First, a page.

Among the disasters facing Taiwan, earthquakes and typhoons incur the greatest monetary losses, and landslide disasters inflict the greatest damage in mountainous areas. The nationwide landslide susceptibility map gives an indication of where landslides are likely to occur in the future; however, there is no objective index indicating the location of landslide hotspots. In this study, we used statistical analysis to locate landslide hotspots in catchments in Taiwan. Global and local spatial autocorrelation analysis revealed the existence of landslide clusters between 2003 and 2012 and identified a concentration of landslide hotspots in the eastern part of Central Taiwan. The extreme rainfall brought by typhoon Morakot also led to the formation of new landslide hotspots in Southern Taiwan. This study provides a valuable reference explaining changes in landslide hotspots and identifying areas of high hotspot concentration to facilitate the formulation of strategies to deal with landslide risk.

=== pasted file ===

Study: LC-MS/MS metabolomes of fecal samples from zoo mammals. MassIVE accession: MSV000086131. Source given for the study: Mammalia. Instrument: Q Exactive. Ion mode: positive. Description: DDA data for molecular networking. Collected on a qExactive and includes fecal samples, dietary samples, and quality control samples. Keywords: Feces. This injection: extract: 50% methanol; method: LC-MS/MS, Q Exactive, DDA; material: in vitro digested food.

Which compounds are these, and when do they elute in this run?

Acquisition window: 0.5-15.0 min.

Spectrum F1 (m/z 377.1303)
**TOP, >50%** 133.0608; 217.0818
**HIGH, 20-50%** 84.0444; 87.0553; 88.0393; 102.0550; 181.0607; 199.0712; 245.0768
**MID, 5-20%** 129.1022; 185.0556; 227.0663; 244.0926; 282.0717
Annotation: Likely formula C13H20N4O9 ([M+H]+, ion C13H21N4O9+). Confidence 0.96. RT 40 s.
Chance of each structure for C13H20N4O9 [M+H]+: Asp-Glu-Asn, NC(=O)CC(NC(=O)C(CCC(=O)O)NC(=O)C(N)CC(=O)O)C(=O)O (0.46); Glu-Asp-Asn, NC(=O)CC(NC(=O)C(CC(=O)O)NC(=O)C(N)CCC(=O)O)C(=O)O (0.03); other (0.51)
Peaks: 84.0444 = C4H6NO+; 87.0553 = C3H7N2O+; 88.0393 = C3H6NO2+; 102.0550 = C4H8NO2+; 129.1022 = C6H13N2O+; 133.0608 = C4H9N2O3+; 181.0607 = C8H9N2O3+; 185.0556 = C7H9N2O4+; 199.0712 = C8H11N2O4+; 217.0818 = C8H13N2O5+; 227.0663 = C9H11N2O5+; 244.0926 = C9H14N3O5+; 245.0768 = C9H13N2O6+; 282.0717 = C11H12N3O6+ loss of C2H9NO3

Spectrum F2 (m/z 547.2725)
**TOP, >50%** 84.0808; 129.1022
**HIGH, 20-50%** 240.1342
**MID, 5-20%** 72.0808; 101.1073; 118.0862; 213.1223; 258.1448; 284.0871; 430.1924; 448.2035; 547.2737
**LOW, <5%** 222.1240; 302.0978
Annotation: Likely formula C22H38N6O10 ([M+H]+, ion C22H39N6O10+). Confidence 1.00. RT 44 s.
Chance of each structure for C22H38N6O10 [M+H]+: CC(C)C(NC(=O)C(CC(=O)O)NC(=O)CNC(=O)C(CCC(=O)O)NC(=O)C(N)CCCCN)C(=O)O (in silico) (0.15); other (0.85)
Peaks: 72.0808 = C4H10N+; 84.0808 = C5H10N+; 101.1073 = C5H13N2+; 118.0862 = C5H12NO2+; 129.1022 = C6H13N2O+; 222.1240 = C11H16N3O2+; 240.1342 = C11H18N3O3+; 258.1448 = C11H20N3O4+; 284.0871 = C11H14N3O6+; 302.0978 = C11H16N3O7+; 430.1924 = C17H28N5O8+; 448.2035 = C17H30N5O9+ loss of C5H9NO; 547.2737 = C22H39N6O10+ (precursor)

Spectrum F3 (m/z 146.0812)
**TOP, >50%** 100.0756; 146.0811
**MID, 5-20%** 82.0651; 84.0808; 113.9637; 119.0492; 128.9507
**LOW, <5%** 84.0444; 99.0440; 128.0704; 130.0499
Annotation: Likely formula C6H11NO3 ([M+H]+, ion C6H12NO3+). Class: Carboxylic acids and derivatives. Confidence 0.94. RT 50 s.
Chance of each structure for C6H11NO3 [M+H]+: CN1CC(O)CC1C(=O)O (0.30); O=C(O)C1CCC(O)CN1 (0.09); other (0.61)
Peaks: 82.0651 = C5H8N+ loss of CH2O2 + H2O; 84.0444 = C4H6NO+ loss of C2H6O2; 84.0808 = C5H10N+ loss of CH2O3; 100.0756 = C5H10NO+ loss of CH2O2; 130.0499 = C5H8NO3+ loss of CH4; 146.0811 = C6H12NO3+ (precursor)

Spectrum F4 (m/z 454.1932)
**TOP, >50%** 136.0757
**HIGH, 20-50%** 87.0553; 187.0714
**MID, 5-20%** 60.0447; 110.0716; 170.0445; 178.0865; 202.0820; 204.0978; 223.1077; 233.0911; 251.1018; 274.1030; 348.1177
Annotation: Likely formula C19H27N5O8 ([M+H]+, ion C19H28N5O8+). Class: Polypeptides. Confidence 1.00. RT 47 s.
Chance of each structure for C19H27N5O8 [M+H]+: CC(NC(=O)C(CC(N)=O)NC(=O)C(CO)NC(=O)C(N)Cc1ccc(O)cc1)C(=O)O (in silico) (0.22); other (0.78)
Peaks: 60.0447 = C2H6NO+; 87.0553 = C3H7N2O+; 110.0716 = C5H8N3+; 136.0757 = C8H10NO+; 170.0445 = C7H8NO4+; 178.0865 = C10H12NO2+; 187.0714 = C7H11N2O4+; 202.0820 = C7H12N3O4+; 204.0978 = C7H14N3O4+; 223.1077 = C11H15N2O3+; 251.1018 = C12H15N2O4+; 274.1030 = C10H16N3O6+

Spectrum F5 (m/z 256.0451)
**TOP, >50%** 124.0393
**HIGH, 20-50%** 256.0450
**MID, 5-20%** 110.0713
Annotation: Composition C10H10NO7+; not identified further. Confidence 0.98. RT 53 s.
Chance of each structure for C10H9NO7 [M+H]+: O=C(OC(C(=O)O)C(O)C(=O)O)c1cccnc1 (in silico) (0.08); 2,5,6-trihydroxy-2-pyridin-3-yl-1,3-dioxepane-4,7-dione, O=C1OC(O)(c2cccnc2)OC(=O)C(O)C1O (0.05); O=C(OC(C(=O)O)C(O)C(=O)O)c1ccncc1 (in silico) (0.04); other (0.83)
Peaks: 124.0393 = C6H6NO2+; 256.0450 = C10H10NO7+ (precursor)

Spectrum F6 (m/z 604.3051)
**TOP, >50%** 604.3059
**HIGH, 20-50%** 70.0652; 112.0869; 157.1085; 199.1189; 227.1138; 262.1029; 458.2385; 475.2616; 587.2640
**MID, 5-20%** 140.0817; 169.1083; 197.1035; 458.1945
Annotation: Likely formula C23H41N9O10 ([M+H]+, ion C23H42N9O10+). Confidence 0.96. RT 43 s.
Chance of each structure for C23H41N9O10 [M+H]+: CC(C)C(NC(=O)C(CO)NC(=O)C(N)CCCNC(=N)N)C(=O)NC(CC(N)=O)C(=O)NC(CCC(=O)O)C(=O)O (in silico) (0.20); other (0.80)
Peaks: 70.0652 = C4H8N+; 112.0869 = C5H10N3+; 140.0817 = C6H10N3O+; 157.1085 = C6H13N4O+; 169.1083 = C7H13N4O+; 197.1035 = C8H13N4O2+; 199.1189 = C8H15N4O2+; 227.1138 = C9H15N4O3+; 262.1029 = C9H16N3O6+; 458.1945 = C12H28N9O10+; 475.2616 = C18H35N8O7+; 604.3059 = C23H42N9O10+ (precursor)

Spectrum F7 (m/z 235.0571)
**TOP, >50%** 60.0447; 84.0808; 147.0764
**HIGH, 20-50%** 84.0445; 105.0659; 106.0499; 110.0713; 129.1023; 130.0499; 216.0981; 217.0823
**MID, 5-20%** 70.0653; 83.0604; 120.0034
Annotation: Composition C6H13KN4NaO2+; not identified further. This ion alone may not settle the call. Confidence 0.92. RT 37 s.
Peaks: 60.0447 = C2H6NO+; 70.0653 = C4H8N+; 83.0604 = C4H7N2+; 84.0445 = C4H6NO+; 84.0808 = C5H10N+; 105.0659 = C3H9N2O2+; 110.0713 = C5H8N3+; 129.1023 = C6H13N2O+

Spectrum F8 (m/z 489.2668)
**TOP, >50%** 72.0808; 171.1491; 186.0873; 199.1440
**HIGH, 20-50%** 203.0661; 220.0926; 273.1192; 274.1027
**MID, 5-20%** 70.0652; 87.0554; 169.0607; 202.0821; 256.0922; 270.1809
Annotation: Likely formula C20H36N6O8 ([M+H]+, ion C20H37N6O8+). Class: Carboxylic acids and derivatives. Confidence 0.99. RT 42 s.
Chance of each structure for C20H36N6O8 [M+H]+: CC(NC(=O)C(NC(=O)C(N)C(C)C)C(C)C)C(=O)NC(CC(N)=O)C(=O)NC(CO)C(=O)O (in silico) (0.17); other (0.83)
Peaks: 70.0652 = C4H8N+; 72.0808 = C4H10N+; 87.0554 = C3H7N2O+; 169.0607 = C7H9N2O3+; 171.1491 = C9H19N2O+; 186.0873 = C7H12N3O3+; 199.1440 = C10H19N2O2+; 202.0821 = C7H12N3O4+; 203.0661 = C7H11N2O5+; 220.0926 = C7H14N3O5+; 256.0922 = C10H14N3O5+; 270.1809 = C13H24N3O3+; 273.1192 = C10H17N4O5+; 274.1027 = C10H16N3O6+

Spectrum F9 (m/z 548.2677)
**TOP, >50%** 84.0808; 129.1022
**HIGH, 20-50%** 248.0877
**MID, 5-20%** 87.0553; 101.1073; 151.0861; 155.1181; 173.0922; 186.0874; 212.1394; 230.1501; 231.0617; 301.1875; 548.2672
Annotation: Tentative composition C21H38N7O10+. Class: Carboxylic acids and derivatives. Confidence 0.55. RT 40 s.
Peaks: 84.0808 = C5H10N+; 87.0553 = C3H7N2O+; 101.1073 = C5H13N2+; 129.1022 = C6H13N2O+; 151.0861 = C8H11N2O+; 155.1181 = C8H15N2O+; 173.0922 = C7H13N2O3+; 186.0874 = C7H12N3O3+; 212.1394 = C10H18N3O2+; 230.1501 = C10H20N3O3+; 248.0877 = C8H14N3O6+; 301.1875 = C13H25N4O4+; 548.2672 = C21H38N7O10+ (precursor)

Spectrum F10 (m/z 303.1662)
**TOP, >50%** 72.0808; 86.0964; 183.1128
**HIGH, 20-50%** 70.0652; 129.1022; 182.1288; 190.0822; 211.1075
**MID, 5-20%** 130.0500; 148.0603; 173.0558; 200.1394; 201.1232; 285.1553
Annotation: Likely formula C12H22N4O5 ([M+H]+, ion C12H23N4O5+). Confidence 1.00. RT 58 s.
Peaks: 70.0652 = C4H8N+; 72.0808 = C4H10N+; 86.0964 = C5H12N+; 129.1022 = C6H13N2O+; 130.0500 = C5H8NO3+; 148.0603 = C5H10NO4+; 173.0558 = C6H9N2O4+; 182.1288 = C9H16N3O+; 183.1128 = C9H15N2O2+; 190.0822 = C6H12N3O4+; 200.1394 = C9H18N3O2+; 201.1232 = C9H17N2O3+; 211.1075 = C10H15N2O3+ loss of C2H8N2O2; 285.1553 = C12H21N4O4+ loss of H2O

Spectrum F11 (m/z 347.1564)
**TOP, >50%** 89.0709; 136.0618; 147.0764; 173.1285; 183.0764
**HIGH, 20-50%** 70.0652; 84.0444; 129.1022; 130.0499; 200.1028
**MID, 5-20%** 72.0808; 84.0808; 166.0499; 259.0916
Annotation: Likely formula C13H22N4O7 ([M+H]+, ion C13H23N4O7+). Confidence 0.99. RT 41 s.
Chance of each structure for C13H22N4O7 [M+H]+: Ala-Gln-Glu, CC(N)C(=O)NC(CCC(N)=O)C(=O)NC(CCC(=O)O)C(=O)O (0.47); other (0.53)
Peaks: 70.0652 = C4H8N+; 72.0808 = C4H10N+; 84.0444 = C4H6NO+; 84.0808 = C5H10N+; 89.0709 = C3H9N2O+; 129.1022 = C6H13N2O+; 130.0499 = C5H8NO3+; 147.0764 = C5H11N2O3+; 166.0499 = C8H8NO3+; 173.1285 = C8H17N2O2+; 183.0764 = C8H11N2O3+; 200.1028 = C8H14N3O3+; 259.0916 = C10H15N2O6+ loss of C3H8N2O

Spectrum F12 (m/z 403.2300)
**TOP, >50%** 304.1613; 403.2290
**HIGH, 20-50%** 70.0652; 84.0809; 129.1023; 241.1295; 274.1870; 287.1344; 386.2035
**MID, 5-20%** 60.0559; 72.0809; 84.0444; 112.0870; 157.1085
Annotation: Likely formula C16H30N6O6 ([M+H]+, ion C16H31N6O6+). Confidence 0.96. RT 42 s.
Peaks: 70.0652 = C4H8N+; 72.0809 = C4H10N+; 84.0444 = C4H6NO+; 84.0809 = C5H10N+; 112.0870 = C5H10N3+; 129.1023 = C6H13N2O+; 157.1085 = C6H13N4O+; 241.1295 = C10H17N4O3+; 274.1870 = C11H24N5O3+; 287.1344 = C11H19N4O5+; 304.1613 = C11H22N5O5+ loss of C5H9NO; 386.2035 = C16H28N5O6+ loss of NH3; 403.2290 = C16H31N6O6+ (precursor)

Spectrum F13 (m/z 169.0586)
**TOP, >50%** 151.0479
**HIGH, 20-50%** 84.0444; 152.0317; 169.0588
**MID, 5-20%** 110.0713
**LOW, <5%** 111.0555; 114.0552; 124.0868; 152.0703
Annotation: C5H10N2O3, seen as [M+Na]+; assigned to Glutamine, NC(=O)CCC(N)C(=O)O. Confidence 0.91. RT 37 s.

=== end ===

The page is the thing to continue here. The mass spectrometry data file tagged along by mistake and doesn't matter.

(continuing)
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Lin, S.C., Ke, M.C. & Lo, C.M. Evolution of landslide hotspots in Taiwan. Landslides 14, 1491–1501 (2017). https://doi.org/10.1007/s10346-017-0816-9
- Landslide hotspot
- Spatial autocorrelation
- Landslide clustering
- Typhoon Morakot